Appeal from the Superior Court of the District of Columbia (CA-947-00) (Hon. Cheryl M. Long, Trial Judge).
The opinion of the court was delivered by: King, Senior Judge
Before REID and GLICKMAN, Associate Judges, and KING, Senior Judge.
This is an appeal from the entry of summary judgment to the defendants in an action for damages on account of lead poisoning. We reverse the judgment in part and remand for further proceedings.
Between 1979 and July 1984, Louise Parker and her two teenage children resided as tenants in an apartment at 1600 A Street, Unit 2, in Northeast Washington, D.C. ("the Property"). On November 13, 1980, Louise Parker's daughter, appellant Cynthia Parker, gave birth to appellant David Matthews (collectively "the Parkers"). The property was owned by appellees Dr. Harold and Ms. Jametta Martin*fn1 ("the Martins") and managed by appellee Phoebea Queen ("Queen").*fn2 The lease agreement between Louise Parker and the Martins named Louise Parker's teenage daughter, Cynthia Parker, as a resident but was never amended to include David Matthews as an occupant of the premises.*fn3 In the complaint David Matthews was characterized as "an invitee of the tenant during 1983 to 1985." In June 1983, tests revealed that the David Matthews had elevated levels of lead in his blood.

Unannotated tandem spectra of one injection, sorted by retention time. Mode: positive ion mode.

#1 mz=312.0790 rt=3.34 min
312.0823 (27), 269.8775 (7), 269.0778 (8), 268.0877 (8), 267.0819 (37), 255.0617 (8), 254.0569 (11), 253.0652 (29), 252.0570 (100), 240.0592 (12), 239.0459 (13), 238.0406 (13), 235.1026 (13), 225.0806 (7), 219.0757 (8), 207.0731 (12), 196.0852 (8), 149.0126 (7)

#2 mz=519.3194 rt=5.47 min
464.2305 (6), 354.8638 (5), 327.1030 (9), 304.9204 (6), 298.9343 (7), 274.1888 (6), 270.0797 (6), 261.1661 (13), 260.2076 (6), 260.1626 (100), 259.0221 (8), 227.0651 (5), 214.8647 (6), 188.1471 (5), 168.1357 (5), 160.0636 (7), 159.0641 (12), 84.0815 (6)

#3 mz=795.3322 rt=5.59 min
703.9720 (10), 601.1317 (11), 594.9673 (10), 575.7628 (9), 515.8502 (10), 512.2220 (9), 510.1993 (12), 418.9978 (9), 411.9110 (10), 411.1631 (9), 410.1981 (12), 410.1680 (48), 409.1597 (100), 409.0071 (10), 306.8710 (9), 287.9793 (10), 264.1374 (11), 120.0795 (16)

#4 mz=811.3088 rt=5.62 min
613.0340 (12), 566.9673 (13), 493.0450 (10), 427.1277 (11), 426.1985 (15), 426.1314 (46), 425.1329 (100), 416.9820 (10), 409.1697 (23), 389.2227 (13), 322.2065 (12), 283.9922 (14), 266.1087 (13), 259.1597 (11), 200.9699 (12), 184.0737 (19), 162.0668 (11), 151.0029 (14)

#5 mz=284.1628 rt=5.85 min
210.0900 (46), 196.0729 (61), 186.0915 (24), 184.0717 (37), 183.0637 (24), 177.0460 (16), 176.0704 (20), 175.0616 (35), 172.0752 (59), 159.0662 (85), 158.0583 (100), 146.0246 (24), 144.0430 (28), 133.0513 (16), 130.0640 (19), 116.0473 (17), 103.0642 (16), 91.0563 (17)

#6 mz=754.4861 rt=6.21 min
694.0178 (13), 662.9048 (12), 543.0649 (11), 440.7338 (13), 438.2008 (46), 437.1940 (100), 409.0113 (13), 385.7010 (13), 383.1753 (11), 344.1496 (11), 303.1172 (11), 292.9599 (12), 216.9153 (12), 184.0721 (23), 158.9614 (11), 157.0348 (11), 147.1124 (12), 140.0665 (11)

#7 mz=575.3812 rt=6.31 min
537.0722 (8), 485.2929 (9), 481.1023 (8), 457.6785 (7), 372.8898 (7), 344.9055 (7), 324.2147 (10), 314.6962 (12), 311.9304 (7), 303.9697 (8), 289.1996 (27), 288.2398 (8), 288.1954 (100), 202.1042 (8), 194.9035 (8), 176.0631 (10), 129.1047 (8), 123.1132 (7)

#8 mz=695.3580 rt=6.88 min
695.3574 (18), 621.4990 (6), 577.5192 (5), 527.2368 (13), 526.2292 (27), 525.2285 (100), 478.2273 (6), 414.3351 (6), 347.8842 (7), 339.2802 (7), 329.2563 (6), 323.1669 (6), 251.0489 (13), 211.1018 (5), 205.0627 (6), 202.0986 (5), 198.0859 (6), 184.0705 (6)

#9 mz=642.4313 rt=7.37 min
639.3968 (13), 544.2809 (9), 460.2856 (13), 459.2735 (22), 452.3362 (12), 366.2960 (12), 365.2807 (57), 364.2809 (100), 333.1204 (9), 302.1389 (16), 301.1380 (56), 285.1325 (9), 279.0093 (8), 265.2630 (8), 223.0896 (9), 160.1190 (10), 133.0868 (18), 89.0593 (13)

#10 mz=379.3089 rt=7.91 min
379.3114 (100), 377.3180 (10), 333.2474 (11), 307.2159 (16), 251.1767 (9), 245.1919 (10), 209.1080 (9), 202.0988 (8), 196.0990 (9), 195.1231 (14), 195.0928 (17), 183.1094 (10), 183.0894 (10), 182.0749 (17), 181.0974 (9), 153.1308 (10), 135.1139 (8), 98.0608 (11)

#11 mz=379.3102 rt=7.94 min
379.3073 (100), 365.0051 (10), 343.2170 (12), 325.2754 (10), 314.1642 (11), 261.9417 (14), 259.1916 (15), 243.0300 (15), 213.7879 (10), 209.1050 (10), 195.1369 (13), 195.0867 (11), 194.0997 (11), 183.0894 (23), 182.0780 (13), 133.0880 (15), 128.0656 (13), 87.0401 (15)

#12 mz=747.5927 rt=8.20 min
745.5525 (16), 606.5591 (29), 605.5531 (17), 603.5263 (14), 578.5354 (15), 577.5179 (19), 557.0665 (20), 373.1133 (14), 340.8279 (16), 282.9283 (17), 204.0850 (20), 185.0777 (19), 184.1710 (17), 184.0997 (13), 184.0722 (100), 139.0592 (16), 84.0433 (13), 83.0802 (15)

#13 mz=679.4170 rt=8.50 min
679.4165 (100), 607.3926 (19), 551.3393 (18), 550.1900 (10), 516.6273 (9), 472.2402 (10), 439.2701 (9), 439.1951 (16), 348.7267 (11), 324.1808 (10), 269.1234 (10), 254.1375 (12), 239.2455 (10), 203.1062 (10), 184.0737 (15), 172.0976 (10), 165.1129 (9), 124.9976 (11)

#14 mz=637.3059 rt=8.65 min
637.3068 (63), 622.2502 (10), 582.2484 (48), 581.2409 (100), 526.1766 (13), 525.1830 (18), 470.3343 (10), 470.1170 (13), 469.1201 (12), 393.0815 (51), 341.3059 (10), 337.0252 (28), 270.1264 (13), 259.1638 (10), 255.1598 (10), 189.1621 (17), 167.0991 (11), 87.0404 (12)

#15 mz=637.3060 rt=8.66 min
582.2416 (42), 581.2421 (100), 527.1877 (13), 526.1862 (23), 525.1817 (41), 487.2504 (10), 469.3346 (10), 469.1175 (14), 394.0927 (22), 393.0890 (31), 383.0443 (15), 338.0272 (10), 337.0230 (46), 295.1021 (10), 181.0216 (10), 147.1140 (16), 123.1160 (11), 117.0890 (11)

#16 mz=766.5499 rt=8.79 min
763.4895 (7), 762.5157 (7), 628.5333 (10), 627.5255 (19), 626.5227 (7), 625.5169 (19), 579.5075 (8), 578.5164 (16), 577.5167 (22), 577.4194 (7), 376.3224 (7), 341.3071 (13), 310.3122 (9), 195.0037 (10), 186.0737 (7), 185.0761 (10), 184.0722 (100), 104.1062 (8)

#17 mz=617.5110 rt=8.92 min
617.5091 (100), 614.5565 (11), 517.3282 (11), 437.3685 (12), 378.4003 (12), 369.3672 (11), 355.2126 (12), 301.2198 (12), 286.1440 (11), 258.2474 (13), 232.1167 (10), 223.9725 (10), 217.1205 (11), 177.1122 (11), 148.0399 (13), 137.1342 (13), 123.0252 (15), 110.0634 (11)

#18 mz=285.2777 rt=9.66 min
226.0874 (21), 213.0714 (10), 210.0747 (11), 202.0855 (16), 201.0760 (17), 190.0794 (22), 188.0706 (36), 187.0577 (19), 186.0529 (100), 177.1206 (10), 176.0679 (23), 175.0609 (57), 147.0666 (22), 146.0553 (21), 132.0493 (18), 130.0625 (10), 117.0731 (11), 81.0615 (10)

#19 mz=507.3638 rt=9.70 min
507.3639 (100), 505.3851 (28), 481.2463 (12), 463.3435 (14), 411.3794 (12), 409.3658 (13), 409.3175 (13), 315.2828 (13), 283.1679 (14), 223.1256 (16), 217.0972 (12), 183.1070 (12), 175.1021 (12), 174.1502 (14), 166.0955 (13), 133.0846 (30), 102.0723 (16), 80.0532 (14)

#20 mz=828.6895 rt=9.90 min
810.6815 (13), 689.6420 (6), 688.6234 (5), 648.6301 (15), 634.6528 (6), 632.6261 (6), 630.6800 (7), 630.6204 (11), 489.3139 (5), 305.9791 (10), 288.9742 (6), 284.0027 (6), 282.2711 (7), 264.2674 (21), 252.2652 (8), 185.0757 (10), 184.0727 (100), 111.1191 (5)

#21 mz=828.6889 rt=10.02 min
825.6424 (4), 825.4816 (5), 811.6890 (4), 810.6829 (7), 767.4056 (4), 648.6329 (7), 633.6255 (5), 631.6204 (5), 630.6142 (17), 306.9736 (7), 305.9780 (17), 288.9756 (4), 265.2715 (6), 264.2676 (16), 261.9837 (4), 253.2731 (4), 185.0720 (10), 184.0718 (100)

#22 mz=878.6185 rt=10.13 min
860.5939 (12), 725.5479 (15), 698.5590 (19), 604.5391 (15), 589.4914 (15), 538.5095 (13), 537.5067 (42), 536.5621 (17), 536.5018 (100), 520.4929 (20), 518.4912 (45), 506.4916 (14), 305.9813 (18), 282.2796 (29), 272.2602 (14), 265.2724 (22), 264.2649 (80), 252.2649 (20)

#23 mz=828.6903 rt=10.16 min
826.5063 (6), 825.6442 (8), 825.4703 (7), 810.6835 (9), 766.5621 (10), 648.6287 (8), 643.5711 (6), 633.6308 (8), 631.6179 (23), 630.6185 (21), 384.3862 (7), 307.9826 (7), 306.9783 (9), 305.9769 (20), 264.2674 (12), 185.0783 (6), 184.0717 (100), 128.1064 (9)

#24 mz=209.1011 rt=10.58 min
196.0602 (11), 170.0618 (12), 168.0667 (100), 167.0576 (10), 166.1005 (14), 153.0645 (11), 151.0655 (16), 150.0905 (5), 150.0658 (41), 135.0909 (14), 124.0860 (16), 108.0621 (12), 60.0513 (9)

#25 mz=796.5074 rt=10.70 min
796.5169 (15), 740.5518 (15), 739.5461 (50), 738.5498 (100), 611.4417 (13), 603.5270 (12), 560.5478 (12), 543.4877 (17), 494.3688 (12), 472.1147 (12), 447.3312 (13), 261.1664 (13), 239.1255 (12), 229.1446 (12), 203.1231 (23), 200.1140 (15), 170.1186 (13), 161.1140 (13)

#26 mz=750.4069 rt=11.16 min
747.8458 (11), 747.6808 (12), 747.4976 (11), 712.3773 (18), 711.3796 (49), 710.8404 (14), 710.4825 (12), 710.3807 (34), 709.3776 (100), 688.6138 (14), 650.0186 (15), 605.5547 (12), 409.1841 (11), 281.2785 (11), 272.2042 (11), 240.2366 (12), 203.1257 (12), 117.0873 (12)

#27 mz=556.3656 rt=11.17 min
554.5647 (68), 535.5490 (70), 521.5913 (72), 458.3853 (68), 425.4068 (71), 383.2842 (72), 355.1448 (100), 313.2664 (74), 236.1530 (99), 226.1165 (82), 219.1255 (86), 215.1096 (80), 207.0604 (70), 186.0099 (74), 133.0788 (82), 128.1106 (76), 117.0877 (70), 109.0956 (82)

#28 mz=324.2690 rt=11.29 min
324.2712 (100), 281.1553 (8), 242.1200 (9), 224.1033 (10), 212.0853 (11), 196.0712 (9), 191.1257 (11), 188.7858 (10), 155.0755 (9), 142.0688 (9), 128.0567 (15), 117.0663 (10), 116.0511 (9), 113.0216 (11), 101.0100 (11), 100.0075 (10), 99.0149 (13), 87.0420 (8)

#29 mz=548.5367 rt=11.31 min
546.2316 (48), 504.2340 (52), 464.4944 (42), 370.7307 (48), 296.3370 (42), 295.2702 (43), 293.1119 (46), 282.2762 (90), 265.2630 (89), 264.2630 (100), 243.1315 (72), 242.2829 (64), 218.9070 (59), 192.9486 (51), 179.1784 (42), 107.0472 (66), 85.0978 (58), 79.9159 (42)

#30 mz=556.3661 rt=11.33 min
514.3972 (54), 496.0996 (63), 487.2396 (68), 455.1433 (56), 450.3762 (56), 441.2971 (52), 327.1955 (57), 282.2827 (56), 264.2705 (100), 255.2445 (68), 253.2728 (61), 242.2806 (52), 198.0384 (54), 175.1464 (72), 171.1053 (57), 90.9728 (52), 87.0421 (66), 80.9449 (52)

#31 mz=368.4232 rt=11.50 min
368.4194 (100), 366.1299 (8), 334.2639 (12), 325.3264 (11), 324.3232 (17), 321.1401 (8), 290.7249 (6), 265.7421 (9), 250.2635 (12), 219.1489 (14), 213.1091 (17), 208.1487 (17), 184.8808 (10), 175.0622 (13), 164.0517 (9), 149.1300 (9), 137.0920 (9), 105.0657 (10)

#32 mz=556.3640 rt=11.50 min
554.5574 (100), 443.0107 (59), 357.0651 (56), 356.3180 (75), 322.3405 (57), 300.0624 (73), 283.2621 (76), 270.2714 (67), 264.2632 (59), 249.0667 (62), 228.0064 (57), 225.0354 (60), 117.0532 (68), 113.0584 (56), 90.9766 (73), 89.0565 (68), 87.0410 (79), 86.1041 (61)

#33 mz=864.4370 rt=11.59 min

In August 1983, Queen received a Housing Code Violation Notice requiring abatement of lead-based paint from the Property.*fn4 This was the first notice Queen received regarding lead paint in the Property.*fn5 Queen spoke with Louise Parker regarding the Violation Notice and Louise Parker told Queen that David Matthews, almost three years old at the time, had tested positive for lead poisoning. At Dr. Martin's direction, Queen hired Mr. Owens and Mr. Brown to remove the lead paint and repaint the Property. In November 1983, a Housing Inspector approved the lead paint removal and abated the violation.*fn6 No fine was imposed by the District of Columbia against either the Martins or Queen.